From today’s Strib:
The bighead carp weighed in at 61.7 pounds.
By Mary Lynn Smith Star Tribune
JUNE 8, 2017 — 1:56PM
The bighead carp caught in a private gravel pit near Redwood Falls weighed in at 61.7 pounds and measured 47 1/2 inches long
The largest invasive carp recorded in Minnesota was caught in a private gravel pit near Redwood Falls, alarming natural resource officials because of it’s size and location.
The bighead carp, which was 47 1/2 inches long and weighed 61.7 pounds, likely entered the gravel pit, which is in the Minnesota River flood plain, during a period of high water, according to the Minnesota Department of Natural Resources. Flood plain lakes sometimes become connected to the river, allowing fish to escape the high water velocities in the main river and look for new food sources.
“This bighead carp was captured about 80 miles upstream from the only other bighead carp captured in the Minnesota River,” said Nick Frohnauer, DNR invasive fish coordinator.
Invasive carp have moved upstream since escaping into the Mississippi River in the 1970s. They compete with native species and pose a threat to rivers and lakes. Invasive carp have been caught in the Mississippi near the Twin Cities, the St. Croix River and the Minnesota River but no breeding populations have been found, DNR officials said.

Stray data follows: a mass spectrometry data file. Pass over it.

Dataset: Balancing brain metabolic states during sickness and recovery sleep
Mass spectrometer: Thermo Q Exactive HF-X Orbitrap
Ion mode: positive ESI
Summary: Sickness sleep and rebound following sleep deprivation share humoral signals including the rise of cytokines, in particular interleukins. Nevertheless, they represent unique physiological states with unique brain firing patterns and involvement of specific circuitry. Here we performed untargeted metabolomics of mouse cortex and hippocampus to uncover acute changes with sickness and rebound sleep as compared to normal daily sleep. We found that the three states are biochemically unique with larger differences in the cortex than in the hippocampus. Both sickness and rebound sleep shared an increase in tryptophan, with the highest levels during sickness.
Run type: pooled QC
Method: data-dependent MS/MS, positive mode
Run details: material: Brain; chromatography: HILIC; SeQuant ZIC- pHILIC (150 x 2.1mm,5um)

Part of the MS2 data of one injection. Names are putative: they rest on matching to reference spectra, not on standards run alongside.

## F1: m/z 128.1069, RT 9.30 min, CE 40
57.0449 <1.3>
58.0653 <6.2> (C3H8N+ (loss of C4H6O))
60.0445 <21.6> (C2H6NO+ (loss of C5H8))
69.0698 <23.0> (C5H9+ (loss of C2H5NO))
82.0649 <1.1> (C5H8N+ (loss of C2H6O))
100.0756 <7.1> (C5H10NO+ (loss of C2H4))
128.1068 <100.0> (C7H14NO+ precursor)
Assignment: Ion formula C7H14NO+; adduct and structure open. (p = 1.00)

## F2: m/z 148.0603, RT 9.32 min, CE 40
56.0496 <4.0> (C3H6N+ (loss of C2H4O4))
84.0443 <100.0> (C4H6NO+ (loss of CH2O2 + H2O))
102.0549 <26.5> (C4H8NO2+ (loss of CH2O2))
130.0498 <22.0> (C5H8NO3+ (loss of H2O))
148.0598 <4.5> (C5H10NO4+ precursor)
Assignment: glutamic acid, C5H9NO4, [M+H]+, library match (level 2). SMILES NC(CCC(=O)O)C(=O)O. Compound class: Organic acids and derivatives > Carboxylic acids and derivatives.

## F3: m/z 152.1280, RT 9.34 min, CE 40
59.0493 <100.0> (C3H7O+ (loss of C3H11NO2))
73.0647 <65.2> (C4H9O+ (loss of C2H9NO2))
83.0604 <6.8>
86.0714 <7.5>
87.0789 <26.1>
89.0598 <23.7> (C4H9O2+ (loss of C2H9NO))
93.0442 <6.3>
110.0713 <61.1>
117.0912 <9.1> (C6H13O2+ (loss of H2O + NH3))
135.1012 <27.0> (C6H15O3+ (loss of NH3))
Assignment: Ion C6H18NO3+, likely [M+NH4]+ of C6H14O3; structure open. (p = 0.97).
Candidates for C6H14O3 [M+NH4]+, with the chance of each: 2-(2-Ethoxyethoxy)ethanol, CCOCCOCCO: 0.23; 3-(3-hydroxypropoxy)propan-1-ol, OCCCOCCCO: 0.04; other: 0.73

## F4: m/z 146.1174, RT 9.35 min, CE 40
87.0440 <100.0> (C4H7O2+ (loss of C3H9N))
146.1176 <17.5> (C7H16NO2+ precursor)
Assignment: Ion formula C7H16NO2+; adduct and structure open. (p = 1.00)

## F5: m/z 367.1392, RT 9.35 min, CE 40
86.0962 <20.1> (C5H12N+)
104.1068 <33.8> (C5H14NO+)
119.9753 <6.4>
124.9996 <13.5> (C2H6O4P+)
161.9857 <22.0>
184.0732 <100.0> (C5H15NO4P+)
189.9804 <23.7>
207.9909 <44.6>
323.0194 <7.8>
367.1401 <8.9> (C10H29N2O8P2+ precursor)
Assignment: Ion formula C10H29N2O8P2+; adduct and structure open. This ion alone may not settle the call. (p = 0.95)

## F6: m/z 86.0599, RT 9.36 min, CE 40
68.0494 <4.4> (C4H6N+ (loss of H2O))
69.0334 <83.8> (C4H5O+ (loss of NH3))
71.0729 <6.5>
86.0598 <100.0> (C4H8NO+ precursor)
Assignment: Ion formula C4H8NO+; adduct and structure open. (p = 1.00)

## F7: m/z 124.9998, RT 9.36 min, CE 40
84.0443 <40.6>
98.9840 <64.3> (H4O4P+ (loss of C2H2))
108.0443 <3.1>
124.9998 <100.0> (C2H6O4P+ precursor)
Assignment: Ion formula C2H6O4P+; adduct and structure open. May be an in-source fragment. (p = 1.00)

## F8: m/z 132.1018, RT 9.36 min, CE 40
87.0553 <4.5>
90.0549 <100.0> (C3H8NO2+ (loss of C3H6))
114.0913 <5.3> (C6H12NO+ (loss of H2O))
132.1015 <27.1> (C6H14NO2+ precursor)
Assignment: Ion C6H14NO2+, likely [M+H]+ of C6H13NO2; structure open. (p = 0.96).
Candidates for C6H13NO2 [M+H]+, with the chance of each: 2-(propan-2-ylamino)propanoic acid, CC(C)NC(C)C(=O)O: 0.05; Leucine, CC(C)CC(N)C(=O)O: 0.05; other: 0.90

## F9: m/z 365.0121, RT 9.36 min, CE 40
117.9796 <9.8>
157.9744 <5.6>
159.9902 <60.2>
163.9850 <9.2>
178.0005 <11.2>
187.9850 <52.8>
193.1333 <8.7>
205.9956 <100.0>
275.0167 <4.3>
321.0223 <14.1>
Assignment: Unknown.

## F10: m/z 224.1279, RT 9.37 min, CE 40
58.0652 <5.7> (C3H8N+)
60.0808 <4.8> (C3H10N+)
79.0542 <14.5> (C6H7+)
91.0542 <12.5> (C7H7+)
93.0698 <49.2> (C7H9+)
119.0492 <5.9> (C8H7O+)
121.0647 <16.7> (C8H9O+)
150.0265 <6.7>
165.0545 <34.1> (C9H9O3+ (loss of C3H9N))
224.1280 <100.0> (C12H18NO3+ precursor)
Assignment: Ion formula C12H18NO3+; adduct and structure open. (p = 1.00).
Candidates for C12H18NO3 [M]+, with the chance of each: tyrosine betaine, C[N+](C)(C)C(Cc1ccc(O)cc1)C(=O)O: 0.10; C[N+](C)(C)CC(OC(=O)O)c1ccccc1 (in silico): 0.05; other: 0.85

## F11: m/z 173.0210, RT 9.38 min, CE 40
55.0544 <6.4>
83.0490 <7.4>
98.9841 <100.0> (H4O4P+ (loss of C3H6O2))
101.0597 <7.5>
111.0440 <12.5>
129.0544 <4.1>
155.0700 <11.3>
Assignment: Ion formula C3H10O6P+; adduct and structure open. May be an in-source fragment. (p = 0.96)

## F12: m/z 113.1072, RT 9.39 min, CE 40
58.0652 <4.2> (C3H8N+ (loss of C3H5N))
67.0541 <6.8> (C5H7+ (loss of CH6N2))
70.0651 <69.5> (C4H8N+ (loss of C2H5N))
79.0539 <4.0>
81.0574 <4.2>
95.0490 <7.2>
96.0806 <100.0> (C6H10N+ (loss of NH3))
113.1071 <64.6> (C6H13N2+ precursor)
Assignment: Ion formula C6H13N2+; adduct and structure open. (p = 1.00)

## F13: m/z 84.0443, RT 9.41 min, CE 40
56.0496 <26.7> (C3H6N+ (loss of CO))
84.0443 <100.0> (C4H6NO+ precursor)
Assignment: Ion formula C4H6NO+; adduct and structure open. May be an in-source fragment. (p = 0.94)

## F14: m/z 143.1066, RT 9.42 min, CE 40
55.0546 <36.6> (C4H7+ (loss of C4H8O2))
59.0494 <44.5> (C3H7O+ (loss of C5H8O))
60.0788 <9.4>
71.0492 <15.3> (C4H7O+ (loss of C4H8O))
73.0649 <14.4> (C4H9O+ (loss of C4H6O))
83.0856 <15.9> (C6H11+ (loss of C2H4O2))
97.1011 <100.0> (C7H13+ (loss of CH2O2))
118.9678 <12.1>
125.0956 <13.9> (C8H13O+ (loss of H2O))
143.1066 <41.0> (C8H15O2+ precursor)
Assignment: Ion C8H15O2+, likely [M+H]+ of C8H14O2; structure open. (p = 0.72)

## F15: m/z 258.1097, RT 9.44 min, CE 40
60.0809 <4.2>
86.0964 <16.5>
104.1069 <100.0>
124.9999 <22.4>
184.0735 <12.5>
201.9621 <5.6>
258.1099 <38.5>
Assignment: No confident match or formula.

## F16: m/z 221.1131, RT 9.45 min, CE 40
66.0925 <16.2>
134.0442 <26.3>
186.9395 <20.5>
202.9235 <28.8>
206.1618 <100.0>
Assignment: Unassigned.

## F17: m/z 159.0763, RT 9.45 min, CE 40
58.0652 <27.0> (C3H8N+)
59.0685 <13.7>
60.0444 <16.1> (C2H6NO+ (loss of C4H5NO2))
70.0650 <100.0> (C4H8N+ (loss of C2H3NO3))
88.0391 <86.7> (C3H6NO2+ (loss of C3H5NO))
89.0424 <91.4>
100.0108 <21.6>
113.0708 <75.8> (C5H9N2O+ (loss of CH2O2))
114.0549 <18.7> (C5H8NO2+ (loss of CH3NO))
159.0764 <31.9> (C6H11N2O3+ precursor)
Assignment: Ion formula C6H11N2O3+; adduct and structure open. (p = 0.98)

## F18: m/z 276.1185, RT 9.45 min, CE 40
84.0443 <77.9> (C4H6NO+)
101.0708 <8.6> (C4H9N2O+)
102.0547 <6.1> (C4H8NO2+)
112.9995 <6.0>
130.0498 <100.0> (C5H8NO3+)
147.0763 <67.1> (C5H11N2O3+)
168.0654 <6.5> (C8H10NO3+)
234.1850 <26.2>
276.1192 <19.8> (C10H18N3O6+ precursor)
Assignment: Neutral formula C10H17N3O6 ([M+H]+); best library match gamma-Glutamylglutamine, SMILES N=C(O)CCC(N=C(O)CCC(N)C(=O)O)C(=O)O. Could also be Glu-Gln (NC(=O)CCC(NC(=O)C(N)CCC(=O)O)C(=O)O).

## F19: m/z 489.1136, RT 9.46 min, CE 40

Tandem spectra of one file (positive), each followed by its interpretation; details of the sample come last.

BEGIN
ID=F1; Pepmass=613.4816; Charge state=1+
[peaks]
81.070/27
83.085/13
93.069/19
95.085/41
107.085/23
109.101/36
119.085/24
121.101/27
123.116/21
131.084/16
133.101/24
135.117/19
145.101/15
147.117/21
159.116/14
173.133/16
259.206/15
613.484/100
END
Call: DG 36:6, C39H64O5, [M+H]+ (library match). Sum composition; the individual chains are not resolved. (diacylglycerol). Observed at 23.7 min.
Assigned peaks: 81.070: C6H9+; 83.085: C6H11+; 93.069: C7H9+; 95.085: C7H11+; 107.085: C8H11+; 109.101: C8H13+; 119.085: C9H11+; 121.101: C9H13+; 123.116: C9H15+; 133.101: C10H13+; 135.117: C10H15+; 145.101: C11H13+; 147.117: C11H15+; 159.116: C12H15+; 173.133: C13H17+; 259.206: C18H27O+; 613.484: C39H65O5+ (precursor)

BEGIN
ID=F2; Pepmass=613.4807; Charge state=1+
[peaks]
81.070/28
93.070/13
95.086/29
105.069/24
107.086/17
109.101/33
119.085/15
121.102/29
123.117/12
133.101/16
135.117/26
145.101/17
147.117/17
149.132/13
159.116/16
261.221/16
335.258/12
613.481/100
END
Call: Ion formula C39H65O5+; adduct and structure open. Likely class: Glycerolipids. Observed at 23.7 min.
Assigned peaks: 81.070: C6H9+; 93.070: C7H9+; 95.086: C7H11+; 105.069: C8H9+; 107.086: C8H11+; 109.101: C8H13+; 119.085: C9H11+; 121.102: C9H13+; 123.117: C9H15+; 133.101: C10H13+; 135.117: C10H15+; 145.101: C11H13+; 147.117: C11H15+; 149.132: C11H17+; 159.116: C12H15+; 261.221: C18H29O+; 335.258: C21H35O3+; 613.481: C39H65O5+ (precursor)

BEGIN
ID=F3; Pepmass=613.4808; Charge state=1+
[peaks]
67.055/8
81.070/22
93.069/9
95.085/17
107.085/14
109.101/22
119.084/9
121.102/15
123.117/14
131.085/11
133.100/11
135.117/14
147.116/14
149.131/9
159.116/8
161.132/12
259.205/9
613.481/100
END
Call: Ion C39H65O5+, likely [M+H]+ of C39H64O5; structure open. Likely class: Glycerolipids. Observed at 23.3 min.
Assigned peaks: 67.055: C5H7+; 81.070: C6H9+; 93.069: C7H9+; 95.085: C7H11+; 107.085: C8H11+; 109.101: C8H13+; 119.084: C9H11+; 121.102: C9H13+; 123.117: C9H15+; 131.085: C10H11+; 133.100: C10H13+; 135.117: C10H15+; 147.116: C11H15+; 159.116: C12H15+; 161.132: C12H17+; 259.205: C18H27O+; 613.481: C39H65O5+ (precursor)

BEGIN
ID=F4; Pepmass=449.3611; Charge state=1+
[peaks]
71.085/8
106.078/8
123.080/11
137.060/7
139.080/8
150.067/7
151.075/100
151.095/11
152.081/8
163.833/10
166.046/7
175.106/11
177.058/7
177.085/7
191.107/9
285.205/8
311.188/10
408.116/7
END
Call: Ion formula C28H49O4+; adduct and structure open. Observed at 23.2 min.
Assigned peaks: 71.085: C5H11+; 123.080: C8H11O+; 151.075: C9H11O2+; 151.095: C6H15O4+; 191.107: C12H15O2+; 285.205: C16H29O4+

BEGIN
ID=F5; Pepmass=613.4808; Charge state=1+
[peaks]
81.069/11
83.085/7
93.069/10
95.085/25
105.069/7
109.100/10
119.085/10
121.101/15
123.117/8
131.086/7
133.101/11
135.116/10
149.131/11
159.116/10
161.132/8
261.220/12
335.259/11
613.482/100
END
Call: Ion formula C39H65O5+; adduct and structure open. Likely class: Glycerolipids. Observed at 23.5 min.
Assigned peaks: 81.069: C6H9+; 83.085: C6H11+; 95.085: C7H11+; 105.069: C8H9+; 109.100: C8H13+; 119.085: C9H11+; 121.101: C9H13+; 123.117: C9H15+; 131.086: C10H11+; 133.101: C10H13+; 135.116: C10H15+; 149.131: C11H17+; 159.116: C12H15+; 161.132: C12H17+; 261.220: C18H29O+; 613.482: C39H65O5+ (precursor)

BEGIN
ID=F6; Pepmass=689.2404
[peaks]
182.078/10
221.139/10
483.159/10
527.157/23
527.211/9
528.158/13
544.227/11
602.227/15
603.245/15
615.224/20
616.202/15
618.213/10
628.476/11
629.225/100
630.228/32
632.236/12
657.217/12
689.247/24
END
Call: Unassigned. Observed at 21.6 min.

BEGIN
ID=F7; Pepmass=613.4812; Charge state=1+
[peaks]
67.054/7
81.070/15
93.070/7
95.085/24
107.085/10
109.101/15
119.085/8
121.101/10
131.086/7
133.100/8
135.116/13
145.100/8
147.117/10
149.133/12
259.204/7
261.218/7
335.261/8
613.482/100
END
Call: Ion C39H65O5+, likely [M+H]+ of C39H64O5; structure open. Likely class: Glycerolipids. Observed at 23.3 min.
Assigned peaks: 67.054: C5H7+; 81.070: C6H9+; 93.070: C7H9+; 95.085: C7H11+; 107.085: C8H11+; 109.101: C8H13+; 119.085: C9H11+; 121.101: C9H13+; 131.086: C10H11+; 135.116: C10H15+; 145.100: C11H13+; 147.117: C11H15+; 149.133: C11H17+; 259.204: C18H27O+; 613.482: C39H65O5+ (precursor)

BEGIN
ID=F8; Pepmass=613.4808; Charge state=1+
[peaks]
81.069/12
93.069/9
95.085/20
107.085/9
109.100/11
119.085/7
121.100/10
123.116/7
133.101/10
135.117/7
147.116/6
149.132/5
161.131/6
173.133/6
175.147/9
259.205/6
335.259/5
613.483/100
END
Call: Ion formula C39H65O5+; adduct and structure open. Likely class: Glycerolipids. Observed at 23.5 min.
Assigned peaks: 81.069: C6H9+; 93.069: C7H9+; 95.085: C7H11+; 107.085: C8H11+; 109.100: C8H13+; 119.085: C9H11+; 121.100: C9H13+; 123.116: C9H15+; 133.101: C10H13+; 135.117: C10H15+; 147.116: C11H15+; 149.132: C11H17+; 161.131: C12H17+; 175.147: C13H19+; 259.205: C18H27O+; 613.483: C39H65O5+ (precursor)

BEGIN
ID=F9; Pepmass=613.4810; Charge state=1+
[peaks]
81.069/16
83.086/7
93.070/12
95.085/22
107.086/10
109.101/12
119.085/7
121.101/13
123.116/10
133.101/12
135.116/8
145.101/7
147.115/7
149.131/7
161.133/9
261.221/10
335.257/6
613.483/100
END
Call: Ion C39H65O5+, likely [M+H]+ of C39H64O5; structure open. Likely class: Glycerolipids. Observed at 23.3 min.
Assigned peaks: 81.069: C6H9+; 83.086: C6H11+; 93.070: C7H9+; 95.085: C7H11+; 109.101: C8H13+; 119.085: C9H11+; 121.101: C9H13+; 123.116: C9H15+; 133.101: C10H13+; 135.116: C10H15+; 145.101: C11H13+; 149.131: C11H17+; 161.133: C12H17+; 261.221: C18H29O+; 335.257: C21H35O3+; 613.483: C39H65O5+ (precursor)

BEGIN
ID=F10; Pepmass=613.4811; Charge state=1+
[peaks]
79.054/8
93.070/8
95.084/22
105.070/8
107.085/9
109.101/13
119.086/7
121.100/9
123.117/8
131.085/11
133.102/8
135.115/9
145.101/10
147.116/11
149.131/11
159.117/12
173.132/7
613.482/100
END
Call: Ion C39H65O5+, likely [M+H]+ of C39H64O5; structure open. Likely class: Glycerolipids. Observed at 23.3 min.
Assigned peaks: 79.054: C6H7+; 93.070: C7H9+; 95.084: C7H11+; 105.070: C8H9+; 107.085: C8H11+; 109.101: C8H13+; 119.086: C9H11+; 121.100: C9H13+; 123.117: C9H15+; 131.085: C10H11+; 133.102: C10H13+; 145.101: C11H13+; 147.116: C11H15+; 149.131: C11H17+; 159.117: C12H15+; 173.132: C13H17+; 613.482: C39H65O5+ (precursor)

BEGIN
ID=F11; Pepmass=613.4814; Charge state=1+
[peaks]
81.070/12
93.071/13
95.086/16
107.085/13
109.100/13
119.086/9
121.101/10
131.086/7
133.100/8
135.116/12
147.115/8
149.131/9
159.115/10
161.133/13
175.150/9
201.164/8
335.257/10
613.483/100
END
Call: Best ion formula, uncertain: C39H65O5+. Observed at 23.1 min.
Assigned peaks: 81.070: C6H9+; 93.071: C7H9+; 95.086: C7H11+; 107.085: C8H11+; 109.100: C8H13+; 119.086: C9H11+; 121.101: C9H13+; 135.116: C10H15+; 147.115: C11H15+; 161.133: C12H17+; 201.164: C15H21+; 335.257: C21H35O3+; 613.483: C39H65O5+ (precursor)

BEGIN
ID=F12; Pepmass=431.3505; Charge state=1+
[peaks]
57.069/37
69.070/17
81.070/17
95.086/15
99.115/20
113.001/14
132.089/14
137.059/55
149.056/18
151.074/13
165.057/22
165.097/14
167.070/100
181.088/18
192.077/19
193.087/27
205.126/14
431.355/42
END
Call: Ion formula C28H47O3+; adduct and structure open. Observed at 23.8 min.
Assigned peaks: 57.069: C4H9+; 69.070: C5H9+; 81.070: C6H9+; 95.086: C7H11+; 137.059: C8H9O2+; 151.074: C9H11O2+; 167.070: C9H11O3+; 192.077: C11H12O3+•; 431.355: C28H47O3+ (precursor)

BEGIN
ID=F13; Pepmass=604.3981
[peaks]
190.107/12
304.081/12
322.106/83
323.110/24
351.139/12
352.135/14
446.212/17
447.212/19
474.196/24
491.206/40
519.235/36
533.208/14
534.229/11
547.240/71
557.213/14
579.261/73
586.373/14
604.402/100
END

Anglers who catch an invasive carp must immediately report it to the DNR by calling 651-587-2781 or e-mailing [email protected]. They should take a photo of the fish and take it to the nearest fisheries office or make arrangements for it to be picked up by a DNR officials.
“The gravel pit where the carp was captured provides a unique opportunity to determine if the fish was an isolated capture or part of a group,” Frohnauer said. “The pit is off the main channel, so fish are confined to a smaller area rather than having many miles of river.”
The DNR invasive carp field crew is working with the local fisheries office and the landowner to conduct follow-up sampling. The crew will also may sample areas near the location, including flood plain lakes and the main river.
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